TRNA – Istok Review

TRNA first came to my attention not long ago, when I volunteered to review Istok, their fourth full-length release, without knowing anything about it. I learned that the band describes their own music as “celestial blackgaze” and thought, what could go wrong? Obviously that answer to that is “everything,” but I was optimistic. As I read about the band’s story, one that drifts away from their Russian homeland to try and capture the spirit of an altogether dreamier, darker, and more abstract place, I grew increasingly intrigued. The band lists influences ranging from Wolves in the Throne Room to Slowdive. Then I discovered the project is an instrumental one. From here, there was no other path but forward – I just had to hear this thing.

Immediately, I was sucked in; the opening title track is a beast of melancholy – heavy, dreamy, cold, and triumphant. Tremolos dominate with sweeping bleak desolation, utilizing slow builds and epic swells. I’m willing to bet the album cover artist, Roman Kamin, has listened to this song, because that is exactly what listening to this song feels like. If you’re someone who thinks that not having vocals might be a problem, TRNA are more than happy to prove you wrong within two minutes of “Istok.” This song does not need singing, growling, or lyrics of any kind to convey its heart-wrenchingly bleak message, or to stand as a perfect mission statement for the “celestial blackgaze” that TRNA are aiming for. Istok starts by putting its best foot forward, and we are off to the races.

Of course, starting with your best track means that it’s all downhill from there, but the songwriting on Istok is so solid that, for the most part, this is fine – Istok is never anything less than good. “Burning Bridges, Shattered Dreams” is an enduringly powerful track, reminding me pleasantly of Malist in it sopening before it explodes into a furious storm of black metal. “Echoes of the Past” takes on a slower approach, a bit gloomier, with frigid passages making way for sweeping guitar leads and an altogether haunting atmosphere. There is so much character in Istok, owing largely to TRNA‘s seemingly unique vision; their inspirations take them far and wide, but it’s their skill at songwriting and execution that ties it all together so well.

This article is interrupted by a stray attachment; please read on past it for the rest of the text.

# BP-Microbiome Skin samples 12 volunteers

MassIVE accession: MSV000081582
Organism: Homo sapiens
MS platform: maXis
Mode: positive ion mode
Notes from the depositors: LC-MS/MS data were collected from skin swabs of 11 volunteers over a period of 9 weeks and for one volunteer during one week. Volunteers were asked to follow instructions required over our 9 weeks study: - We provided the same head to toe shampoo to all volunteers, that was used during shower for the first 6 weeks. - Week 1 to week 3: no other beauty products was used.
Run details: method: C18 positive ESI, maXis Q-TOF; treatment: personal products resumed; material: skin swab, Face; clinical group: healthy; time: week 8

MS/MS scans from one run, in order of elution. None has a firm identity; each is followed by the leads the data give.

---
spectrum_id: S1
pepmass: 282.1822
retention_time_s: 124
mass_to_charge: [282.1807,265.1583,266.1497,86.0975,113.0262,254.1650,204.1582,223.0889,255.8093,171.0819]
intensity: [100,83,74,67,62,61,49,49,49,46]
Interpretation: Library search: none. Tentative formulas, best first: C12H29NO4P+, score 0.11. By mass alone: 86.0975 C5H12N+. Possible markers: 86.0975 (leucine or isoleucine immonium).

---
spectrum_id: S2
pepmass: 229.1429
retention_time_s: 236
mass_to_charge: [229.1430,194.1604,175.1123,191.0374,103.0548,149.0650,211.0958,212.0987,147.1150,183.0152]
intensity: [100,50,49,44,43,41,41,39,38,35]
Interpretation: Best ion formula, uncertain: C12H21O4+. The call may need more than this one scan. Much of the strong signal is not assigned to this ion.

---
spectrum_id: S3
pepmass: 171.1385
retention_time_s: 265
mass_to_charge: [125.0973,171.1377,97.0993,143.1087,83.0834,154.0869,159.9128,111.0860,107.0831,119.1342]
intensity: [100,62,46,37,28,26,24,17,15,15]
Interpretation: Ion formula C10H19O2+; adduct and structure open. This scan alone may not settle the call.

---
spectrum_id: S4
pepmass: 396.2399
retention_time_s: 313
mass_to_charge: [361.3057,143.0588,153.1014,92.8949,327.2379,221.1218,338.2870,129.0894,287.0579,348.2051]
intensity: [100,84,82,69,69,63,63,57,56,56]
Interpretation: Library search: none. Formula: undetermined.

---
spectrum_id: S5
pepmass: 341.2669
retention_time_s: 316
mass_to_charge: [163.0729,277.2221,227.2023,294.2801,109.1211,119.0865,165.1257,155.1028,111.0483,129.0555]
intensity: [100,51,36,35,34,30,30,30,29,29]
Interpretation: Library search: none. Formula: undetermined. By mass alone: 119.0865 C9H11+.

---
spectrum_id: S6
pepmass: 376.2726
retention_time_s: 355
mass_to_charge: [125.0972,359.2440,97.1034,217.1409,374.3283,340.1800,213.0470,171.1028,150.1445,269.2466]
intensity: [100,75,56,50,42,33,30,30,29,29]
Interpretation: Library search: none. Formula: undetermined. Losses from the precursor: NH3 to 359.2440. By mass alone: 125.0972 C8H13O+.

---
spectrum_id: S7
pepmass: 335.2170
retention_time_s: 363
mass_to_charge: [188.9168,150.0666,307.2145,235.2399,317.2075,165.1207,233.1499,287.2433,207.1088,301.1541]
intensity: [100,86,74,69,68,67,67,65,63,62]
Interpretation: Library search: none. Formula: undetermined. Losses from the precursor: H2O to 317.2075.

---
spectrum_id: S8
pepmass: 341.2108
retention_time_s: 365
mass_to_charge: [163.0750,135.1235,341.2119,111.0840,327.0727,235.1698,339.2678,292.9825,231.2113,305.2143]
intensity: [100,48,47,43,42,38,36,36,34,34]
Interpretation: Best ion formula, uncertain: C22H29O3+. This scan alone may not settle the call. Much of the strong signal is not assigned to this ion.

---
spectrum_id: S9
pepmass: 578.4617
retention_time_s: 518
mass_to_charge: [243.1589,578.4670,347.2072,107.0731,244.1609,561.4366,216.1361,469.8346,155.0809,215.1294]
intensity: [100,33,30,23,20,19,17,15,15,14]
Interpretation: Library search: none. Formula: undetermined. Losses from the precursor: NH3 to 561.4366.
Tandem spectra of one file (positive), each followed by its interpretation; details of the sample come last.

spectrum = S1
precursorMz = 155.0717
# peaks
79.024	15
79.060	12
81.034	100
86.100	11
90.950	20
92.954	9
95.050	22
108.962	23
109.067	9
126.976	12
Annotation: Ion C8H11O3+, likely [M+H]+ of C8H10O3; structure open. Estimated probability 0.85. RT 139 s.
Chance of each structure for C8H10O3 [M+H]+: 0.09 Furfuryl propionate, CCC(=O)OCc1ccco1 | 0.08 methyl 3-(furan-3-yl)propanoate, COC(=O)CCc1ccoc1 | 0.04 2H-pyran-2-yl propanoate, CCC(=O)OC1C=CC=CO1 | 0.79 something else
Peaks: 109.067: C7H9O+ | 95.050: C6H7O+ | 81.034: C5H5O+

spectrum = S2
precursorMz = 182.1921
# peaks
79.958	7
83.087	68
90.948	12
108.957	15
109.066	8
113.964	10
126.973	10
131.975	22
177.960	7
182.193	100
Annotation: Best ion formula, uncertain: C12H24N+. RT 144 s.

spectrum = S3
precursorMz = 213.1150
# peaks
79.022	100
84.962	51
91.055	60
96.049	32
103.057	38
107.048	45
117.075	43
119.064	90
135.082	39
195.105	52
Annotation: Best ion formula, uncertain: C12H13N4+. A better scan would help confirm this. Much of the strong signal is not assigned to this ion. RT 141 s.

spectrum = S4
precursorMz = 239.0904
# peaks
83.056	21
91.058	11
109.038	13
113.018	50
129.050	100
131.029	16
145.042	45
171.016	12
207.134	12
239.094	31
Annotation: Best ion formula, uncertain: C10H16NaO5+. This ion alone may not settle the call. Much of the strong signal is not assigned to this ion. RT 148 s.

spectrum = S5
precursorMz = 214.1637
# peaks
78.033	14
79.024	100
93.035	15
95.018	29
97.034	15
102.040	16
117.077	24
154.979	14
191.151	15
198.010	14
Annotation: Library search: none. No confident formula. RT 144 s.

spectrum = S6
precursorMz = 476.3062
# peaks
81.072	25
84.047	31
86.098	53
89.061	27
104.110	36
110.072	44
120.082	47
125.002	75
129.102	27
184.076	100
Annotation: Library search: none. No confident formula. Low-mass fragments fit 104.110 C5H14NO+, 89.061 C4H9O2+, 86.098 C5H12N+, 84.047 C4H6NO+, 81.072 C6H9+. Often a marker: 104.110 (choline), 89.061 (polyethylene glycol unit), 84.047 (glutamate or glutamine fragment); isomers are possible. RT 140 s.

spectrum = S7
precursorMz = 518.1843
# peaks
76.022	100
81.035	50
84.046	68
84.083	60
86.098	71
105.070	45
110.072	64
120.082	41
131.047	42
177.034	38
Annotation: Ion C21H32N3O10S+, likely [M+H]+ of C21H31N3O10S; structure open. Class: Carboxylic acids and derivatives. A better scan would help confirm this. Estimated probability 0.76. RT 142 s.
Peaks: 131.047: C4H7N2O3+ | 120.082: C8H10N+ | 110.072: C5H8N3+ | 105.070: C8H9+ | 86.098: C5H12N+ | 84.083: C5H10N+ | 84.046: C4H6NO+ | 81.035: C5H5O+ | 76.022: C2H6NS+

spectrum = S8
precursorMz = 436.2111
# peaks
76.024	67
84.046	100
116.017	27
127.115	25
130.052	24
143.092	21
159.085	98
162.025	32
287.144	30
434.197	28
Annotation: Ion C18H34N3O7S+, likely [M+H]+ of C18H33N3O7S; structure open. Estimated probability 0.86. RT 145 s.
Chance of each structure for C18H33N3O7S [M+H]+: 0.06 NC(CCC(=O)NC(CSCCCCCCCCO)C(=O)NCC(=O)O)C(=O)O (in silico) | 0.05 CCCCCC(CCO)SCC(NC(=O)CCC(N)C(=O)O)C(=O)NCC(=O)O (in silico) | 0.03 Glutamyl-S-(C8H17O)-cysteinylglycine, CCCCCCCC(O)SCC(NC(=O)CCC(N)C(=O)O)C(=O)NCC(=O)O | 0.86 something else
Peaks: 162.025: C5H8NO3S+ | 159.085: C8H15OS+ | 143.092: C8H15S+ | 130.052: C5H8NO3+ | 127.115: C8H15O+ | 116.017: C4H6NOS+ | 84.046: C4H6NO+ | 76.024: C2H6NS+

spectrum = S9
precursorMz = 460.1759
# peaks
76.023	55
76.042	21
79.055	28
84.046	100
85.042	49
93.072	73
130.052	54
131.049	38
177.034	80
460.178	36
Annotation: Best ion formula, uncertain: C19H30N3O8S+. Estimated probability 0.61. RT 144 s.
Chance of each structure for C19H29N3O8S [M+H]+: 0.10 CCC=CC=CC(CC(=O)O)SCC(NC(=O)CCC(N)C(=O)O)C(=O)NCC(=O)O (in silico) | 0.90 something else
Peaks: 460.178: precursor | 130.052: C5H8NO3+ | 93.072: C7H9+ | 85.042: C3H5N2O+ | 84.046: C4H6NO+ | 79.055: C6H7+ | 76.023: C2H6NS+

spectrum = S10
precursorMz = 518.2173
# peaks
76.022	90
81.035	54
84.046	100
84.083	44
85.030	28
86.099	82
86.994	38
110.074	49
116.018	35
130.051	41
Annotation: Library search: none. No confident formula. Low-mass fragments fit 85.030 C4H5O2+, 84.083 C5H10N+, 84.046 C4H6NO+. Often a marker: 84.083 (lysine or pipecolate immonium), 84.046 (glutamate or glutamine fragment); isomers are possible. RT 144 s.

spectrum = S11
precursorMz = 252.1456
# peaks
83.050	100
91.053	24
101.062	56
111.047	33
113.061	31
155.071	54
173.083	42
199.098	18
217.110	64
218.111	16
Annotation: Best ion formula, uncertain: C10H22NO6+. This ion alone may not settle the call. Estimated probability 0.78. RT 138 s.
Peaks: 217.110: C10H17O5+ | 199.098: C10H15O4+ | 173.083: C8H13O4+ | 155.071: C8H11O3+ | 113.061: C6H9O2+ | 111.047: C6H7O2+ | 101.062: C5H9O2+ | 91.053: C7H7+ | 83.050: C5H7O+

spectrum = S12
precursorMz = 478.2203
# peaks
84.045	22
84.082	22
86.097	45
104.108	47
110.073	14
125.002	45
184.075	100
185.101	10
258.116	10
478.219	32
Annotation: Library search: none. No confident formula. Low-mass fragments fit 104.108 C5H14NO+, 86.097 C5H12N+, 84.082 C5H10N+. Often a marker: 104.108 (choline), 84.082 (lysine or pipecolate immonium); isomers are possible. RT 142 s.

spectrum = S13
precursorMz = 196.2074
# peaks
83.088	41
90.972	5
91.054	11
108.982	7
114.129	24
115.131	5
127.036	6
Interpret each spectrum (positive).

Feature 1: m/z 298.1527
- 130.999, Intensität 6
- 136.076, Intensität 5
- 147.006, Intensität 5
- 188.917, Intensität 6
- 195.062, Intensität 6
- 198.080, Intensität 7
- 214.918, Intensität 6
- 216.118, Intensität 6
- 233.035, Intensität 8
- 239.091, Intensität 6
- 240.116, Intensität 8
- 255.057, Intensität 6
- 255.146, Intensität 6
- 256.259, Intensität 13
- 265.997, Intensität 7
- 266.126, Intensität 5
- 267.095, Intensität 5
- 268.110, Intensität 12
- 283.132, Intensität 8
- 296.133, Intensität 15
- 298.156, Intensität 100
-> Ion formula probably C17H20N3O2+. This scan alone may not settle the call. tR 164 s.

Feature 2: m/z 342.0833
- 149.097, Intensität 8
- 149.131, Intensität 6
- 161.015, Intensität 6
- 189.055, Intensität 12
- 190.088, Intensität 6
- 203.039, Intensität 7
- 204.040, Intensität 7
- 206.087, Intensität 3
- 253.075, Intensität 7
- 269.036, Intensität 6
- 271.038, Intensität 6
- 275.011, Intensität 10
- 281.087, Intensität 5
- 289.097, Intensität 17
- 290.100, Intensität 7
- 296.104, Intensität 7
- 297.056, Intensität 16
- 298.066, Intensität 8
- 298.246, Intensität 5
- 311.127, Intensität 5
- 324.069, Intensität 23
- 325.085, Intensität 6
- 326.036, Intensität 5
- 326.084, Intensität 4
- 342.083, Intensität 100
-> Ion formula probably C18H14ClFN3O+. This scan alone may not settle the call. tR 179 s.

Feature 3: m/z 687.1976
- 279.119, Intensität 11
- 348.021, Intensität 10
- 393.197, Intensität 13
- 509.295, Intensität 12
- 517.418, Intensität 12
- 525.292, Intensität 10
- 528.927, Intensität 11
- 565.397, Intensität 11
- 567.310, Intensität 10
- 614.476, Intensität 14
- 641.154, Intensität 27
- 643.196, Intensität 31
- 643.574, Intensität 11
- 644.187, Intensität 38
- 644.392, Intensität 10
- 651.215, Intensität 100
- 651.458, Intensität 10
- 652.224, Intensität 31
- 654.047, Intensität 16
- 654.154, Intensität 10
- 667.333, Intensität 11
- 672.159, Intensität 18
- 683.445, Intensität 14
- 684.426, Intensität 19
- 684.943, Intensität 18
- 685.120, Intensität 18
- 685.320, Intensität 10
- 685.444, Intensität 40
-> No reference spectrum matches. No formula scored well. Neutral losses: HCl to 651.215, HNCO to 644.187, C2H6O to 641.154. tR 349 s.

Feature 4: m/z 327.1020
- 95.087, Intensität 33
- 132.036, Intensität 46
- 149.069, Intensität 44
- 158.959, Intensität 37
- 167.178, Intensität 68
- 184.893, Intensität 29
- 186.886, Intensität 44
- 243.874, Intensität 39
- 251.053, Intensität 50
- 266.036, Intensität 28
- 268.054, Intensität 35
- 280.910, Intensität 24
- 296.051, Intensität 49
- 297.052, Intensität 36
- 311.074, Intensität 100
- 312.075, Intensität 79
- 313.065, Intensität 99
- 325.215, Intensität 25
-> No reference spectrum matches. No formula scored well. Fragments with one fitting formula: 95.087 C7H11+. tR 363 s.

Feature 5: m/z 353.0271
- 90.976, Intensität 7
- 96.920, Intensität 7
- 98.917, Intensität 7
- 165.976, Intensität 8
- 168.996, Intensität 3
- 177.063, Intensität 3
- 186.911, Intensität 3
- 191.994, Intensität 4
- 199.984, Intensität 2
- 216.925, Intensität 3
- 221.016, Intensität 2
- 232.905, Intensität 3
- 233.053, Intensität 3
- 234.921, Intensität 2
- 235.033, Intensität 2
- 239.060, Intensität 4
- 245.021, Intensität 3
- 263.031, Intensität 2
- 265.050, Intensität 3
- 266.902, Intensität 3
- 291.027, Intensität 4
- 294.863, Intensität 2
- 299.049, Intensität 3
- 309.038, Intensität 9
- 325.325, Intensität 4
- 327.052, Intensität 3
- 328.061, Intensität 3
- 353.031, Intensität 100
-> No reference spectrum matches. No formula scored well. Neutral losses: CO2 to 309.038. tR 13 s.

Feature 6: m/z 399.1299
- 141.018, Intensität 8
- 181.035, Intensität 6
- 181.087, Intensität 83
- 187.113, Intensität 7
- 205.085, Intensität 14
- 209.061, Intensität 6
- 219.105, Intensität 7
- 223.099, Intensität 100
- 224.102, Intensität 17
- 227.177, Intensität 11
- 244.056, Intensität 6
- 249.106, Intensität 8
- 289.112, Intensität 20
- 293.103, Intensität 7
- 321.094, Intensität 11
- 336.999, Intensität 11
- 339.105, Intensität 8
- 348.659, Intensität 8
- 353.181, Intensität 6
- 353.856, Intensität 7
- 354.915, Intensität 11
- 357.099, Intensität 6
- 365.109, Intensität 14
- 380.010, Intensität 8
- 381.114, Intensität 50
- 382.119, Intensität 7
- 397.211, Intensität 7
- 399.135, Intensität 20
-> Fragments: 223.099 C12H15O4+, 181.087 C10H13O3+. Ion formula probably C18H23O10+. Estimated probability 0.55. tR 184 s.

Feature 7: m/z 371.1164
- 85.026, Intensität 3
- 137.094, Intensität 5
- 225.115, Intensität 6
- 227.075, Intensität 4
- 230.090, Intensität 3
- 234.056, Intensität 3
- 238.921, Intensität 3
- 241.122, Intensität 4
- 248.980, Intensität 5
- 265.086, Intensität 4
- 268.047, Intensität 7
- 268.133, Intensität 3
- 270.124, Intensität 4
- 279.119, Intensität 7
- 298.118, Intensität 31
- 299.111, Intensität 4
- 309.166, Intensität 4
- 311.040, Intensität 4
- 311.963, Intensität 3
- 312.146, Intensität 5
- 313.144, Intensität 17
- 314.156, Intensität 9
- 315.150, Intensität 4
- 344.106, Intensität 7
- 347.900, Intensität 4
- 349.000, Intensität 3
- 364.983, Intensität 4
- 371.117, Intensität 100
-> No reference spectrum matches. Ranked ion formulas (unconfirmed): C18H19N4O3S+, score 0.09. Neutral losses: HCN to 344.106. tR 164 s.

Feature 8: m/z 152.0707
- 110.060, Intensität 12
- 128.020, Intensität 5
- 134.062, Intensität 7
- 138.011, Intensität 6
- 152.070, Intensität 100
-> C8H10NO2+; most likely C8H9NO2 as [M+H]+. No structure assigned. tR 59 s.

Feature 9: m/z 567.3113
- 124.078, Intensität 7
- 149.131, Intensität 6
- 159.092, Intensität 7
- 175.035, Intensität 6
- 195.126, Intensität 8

With solid songwriting, a beautiful vision, and the skill to execute it, Istok feels unstoppable, but finally stumbles in an interesting way three tracks in. For the album’s third song, “Shining,” TRNA collaborated with Gaerea, crediting them with taking part in the creative process, including writing lyrics and performing vocals. Yes, it turns out this isn’t quite an instrumental album, and the sudden appearance of Gaerea‘s impassioned wails is actually a bit jarring. Istok works really well as an instrumental opus; breaking that for twelve minutes partway in takes a lot of the steam away from the work. Maybe TRNA realized this, as the closing track of the album is… that’s right, “Shining (Instrumental),” adding an extra twelve minutes to the end of what would otherwise have been an album with a runtime of less than an hour. “Rebirth” would have been a fine place to end Istok, and around the forty-eight minute mark, the album does begin to feel like it’s overstaying its welcome a bit. Between the inclusion of really impassioned vocals for only one track, repeated that track without those vocals at the end, and the resulting 60-minute run time, Istok has too many structural issues for me to truly immerse myself in TRNA‘s vision as intended.

It’s hard to be harsh here, because, for the most part, I think Istok is great, succeeding at creating an atmosphere, a vibe, an identity, even, that completely pulls me in and speaks to me in a wordless language with clarity. If one version or the other of “The Shining” had been a bonus track, or if some of the longer tracks had been edited down a little more, who knows? The fact that Istok feels as strong as it does despite my misgivings is, I believe, testament to TRNA‘s talent. Certainly, they’ve won me over, and I will be eagerly looking forward to seeing what they do next.

Rating: 3.0/5.0
Format Reviewed: Stream
Label: Candlelight Records
Websites: |
Releases Worldwide: September 3rd, 2021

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